How to Network with Dream Connections - Rule #5

There are many ways to start, continue or conclude a conversation.

Some of them depend on personality, or the surroundings you're in.

But who can resist a question? Especially one well-asked in good faith?

I've found a questioning "sequence," that works every time I try it.

But there's a way you do this, that requires self-discipline and patience.

Here's a shameless self-plug to a podcast interview I did about that.


What People Get Wrong About Interacting


Do you get bored of asking, "How are you?" or "What do you do?"

After a while, I found myself saying "What's new?" to people ... and

to be honest? I already knew, and I didn't really care.


That's not a good place to be in, if you love building relationships and

interacting with people. But let's face it, especially if you're doing this

locally and seeing a lot of the same people all the time, it gets quite

repetitive. I didn't want to ask, "What's new?" partly because all I had

to do was go look at the person's Facebook page, and I'd know.


It's a bit like asking for information you can now Google, right? Our era

isn't generous with trivia, because we've delegated it to machines.


I also dislike name tags. Sorry to sound like an old grouch, but I do.




Firstly, I know that I can be wearing a name tag, surrounded by other

people also wearing name tags, and forget their names anyway. I find

it creates those needlessly awkward moments where you keep looking

at their name tag, even though you've read it three times, to address them.


That isn't because I don't care what people's names are, either. I don't

make excuses for not remembering names; I prefer to remember them.

But let's face it, not everyone is memorable, either.


Or are they?


My experience is, more people are much more memorable than we

would expect, if we perceive them correctly. Our culture's spent many

frivolous years attempting to persuade us that we're nothing more than

organisms. In truth, we are stories.


Okay, Enough Theory


By perceiving others as living, breathing stories instead of evolved

gorillas, we can ask questions to shake people free of the empty

answer they give when you ask how they're doing: "Fine."


We can begin, instead, by asking a question that asks about their most

recent moments of joy, happiness, success, victory and so forth:


What's going well for you lately?


Now, read that question to yourself ... do you find yourself thinking of

your most recent wins? Did you close a big sale, solve a huge problem,

have a great trip or family time? Well, high performers and public figures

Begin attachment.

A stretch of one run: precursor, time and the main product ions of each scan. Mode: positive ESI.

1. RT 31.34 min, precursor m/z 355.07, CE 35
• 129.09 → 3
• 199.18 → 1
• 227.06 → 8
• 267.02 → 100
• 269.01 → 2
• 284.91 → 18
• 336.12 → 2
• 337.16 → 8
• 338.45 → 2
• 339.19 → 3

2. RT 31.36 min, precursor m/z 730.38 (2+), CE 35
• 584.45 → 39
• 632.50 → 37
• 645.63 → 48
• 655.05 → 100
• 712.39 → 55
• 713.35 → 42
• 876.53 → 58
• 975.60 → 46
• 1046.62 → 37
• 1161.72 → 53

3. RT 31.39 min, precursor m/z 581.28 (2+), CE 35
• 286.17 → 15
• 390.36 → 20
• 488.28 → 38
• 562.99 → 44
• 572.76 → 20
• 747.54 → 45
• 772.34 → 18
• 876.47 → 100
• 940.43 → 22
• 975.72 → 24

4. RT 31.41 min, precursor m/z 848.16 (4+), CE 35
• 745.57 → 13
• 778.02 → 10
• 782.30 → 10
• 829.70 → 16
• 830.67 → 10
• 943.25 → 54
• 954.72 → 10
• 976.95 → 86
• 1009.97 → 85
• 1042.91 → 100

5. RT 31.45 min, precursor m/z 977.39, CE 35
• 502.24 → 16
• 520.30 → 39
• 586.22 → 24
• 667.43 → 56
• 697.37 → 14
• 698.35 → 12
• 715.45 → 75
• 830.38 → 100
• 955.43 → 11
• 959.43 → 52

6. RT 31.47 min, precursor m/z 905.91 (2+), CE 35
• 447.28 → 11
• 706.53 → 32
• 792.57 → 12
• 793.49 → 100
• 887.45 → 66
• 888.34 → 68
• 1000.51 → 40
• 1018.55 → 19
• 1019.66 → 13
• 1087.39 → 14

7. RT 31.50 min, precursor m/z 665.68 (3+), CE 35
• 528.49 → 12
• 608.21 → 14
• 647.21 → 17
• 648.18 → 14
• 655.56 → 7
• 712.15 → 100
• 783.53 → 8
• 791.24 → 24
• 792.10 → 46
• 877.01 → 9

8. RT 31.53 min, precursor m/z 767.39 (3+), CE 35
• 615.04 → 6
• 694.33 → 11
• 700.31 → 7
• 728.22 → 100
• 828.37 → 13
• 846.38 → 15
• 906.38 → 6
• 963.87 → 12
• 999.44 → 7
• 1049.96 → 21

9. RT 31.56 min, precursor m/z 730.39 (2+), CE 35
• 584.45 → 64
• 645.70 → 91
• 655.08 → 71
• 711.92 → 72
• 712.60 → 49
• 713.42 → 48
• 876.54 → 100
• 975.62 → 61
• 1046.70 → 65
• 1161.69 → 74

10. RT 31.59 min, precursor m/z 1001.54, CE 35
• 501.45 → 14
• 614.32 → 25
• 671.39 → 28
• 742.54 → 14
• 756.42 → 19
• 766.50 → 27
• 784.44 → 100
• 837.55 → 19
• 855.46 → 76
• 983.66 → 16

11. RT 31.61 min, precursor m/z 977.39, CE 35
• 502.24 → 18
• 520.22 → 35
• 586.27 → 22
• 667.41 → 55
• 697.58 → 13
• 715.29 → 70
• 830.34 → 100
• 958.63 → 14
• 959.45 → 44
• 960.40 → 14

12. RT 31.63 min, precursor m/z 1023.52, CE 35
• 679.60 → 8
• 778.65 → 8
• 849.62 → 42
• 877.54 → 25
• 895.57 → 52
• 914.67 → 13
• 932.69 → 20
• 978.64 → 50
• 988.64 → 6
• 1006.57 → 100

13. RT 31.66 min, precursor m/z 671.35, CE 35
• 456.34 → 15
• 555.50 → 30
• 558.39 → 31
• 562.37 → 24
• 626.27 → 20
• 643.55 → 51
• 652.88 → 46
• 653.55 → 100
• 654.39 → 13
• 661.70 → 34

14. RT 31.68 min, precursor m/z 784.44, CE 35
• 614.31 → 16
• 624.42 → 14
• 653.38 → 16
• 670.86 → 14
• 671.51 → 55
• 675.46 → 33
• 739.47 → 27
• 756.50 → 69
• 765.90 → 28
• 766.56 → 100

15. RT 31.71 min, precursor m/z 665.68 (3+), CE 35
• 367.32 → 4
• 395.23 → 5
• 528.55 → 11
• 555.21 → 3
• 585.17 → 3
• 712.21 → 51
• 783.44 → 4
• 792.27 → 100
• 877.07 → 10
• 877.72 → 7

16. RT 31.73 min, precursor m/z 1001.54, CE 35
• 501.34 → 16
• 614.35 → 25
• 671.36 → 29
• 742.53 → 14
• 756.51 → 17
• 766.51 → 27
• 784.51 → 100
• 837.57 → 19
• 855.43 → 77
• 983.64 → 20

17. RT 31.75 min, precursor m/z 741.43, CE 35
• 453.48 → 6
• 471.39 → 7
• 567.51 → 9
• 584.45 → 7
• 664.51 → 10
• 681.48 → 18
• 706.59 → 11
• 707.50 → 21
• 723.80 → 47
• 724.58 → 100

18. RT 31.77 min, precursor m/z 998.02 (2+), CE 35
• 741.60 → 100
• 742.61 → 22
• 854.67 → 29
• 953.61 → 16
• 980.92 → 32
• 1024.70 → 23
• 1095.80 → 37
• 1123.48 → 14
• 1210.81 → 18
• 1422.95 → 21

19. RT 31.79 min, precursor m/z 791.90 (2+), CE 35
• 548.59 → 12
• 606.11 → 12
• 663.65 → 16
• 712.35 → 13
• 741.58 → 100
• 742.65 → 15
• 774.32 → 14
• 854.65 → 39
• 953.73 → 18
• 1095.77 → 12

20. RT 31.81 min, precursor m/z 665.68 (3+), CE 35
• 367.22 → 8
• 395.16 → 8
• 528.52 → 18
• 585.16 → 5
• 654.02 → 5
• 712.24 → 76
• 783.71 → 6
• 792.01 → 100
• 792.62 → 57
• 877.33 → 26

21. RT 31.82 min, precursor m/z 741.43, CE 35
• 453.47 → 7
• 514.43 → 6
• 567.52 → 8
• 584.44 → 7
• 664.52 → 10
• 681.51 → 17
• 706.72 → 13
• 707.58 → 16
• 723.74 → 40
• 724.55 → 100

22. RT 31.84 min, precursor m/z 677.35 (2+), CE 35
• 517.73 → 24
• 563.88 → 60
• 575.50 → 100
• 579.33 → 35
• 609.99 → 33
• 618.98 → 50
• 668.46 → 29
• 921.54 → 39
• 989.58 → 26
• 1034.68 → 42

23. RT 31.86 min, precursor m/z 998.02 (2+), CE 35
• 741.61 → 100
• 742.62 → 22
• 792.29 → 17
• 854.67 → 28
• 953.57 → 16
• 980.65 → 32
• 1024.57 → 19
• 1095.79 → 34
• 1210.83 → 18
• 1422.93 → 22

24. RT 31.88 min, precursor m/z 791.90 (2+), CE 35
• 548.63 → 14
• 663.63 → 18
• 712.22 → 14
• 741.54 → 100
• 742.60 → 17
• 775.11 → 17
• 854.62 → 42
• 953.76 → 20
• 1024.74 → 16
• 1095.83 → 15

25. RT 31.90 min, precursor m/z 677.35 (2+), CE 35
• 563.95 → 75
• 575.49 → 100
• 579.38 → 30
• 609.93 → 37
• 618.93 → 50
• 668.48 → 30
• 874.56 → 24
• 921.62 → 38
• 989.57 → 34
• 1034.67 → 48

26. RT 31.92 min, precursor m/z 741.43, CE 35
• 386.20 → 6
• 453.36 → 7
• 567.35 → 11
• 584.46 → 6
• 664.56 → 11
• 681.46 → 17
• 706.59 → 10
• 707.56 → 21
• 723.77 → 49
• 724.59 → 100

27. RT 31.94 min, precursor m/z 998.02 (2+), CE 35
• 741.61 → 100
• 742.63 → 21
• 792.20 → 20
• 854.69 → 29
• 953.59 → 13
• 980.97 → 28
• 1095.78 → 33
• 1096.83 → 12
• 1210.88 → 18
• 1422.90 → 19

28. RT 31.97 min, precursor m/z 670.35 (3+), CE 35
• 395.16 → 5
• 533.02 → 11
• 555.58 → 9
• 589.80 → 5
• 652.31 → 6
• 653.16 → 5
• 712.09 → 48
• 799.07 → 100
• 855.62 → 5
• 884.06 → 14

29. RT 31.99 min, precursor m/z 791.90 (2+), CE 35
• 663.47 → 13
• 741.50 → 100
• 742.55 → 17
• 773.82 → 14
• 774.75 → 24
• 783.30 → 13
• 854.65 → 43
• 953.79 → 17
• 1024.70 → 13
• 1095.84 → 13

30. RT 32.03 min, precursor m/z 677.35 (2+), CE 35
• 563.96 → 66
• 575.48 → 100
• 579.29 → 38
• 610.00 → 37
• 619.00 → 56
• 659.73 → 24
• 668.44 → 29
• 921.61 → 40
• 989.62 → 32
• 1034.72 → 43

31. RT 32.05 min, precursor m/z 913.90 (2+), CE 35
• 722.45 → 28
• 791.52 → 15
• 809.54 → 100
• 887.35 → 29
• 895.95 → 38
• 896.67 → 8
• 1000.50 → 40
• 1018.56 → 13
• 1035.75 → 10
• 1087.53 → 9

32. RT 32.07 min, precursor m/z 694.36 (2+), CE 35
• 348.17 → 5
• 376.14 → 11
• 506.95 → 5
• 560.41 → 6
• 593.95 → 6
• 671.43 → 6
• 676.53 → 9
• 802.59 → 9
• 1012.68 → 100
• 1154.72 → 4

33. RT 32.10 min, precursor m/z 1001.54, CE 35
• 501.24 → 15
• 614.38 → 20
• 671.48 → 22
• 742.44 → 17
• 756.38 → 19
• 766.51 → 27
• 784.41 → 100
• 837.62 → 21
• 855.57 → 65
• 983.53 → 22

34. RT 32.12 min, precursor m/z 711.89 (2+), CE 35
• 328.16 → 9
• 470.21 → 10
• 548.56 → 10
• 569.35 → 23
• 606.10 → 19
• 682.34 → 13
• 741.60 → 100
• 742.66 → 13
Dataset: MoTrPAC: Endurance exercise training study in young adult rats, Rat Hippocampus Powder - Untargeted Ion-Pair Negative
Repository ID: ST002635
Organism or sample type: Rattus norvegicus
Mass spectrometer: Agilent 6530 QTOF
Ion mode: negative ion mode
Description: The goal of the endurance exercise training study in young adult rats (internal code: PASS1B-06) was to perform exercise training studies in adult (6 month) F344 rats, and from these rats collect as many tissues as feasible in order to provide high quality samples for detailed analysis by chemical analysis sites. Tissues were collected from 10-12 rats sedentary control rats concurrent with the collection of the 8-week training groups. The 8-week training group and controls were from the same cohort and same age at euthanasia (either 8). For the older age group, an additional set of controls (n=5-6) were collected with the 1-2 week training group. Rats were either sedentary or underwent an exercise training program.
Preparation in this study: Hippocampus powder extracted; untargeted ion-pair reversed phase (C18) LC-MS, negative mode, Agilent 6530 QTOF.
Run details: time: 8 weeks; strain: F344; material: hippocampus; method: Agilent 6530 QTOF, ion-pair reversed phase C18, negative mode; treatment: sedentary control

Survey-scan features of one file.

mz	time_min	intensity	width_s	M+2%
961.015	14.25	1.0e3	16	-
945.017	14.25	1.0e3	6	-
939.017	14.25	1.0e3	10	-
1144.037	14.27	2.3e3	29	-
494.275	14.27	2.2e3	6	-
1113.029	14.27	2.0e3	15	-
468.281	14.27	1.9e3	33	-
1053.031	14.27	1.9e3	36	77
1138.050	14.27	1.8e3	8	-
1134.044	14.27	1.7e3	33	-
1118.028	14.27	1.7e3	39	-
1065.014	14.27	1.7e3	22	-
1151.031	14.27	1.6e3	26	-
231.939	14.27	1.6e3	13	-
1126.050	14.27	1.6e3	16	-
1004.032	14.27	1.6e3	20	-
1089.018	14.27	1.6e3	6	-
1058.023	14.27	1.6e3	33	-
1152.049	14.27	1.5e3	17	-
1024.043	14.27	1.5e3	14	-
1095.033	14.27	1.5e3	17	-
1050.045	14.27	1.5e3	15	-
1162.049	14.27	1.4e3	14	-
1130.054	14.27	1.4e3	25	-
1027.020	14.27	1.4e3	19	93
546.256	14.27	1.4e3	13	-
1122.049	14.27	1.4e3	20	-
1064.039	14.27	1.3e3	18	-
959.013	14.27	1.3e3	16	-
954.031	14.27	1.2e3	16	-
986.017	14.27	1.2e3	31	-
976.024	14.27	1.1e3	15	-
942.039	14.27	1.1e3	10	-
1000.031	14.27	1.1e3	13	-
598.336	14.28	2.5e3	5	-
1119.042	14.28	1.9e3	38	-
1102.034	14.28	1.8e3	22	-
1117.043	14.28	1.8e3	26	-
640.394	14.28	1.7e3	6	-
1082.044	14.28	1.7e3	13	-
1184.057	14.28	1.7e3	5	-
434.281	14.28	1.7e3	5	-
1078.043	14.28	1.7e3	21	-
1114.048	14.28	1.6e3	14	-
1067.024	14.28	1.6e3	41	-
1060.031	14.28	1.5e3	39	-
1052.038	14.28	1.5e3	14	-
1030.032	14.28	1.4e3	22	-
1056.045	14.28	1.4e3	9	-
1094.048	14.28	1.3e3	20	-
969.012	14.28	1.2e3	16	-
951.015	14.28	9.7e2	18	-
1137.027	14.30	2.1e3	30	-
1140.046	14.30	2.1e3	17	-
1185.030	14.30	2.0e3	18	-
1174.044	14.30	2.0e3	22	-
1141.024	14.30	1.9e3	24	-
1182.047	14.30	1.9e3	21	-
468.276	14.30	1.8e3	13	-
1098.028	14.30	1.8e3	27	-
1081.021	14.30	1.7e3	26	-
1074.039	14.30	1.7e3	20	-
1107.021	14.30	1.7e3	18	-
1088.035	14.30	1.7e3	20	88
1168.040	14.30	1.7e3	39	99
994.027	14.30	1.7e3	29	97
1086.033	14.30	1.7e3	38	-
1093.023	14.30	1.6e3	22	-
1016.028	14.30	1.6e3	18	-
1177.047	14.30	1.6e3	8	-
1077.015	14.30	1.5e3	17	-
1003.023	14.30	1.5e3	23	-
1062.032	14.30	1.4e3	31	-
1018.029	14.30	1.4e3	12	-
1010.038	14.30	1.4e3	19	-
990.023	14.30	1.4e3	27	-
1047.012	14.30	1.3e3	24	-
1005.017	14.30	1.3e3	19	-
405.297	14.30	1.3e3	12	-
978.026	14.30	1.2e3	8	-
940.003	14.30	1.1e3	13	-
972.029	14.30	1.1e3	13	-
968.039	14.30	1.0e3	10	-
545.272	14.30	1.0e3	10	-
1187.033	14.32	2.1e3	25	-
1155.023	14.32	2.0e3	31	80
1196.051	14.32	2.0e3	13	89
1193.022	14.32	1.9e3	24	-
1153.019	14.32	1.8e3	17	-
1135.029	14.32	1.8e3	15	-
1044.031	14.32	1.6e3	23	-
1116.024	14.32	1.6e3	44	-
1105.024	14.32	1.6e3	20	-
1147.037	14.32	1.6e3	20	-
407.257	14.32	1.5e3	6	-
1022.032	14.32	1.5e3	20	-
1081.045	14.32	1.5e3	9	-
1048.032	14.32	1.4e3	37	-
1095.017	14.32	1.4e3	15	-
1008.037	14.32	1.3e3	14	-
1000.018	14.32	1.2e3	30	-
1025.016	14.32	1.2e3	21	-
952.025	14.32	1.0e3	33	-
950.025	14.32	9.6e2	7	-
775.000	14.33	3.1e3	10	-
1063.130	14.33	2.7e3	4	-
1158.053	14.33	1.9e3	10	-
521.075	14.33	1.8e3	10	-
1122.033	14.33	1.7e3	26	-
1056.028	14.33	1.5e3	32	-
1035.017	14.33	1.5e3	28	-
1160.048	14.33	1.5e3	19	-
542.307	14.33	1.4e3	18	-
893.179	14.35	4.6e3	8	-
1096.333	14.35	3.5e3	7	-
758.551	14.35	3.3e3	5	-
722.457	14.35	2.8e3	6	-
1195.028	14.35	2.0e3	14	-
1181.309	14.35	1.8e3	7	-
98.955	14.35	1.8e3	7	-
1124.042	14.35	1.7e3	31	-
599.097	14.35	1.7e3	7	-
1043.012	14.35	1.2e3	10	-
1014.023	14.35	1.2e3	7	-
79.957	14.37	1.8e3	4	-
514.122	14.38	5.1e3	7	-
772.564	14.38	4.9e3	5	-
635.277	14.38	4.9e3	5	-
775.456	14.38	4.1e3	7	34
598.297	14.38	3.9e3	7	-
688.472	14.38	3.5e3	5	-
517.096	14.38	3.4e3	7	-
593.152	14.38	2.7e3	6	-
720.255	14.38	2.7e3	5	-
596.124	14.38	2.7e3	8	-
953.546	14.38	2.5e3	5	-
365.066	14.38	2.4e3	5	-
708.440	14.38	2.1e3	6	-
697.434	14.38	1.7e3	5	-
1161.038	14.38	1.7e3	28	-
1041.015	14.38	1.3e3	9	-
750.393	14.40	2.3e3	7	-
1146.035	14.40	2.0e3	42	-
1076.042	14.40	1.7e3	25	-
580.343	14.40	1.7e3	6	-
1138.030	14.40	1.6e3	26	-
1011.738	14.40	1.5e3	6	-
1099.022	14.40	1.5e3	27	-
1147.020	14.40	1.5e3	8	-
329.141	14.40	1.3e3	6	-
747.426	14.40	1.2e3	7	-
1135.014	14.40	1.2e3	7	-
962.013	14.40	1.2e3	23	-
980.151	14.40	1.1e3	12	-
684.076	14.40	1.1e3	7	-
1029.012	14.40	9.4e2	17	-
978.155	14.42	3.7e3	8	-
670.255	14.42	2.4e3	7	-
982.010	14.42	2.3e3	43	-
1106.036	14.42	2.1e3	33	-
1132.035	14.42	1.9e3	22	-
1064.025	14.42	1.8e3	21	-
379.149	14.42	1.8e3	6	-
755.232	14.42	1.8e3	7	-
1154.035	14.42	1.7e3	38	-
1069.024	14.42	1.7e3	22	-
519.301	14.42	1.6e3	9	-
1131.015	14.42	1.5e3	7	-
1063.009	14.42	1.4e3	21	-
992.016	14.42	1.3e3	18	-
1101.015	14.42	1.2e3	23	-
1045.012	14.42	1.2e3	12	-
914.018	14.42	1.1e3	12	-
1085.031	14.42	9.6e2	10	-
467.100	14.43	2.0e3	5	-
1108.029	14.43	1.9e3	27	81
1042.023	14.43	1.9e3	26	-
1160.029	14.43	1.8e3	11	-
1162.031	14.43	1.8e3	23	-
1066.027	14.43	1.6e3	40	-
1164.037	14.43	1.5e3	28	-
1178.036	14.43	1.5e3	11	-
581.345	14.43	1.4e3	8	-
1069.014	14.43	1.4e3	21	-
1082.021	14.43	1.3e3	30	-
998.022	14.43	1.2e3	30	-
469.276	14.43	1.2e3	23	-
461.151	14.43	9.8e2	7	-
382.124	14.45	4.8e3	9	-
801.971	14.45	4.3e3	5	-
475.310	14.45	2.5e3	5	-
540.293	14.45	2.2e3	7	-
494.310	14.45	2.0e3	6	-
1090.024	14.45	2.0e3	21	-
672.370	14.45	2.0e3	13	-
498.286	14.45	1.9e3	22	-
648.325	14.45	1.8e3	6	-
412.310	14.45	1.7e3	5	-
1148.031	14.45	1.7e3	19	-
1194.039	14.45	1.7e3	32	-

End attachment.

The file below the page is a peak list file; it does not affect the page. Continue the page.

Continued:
have those things too. And you can ask about them.


What's not going so well these days?


After they talk about their latest wins, this question's where you make

the money. You don't have to use this phrasing, necessarily; I prefer to

say, "What's the hardest part of being you right now?" It depends on 

the formality level, and how you're introduced.


Everyone - including dream connections - wants to be asked this

question. Why? Well, for one, you can actually listen and demonstrate

empathy for their difficulties.


But more than that, you carry in your head a giant personal Rolodex of

connections, ideas, events and opportunities. You may be able to help

that person, no matter how high up the chain they are. If you go back to

the earlier lesson on becoming a scout, you can provide the path.


If you don't believe me, you can read personal stories of how I've done

this in my book, Influencer Networking Secrets, due out in September.


What Are You Looking Forward To?


Don't you love it when people ask, "What are your plans for the weekend?"

I do, even though my weekends aren't typically busy. Well, dream

connections may not have the weekend in mind, but they may have some

big plans coming down the pike and they'll be quite eager to share them

with you if you ask. 


Do you see here how we're asking questions that inquire after MORE

of the person we're speaking to? That's what makes them so different

from "Hey, how's it going?" or "What's new?"


Effectually, we're asking them, "What's happened in the last couple of

weeks? What's giving you trouble right now? What's in the works?"


Treat people like living, breathing stories and you'll be amazed where

it takes you. I used to pooh-pooh the saying, "Facts tell, stories sell."

I would tell stories, but people wouldn't buy. Of course; I was taking it

literally, or thinking I had to be Garrison Keillor with my storytelling ability.


The SECRET is that the prospect is the story ... not the salesman.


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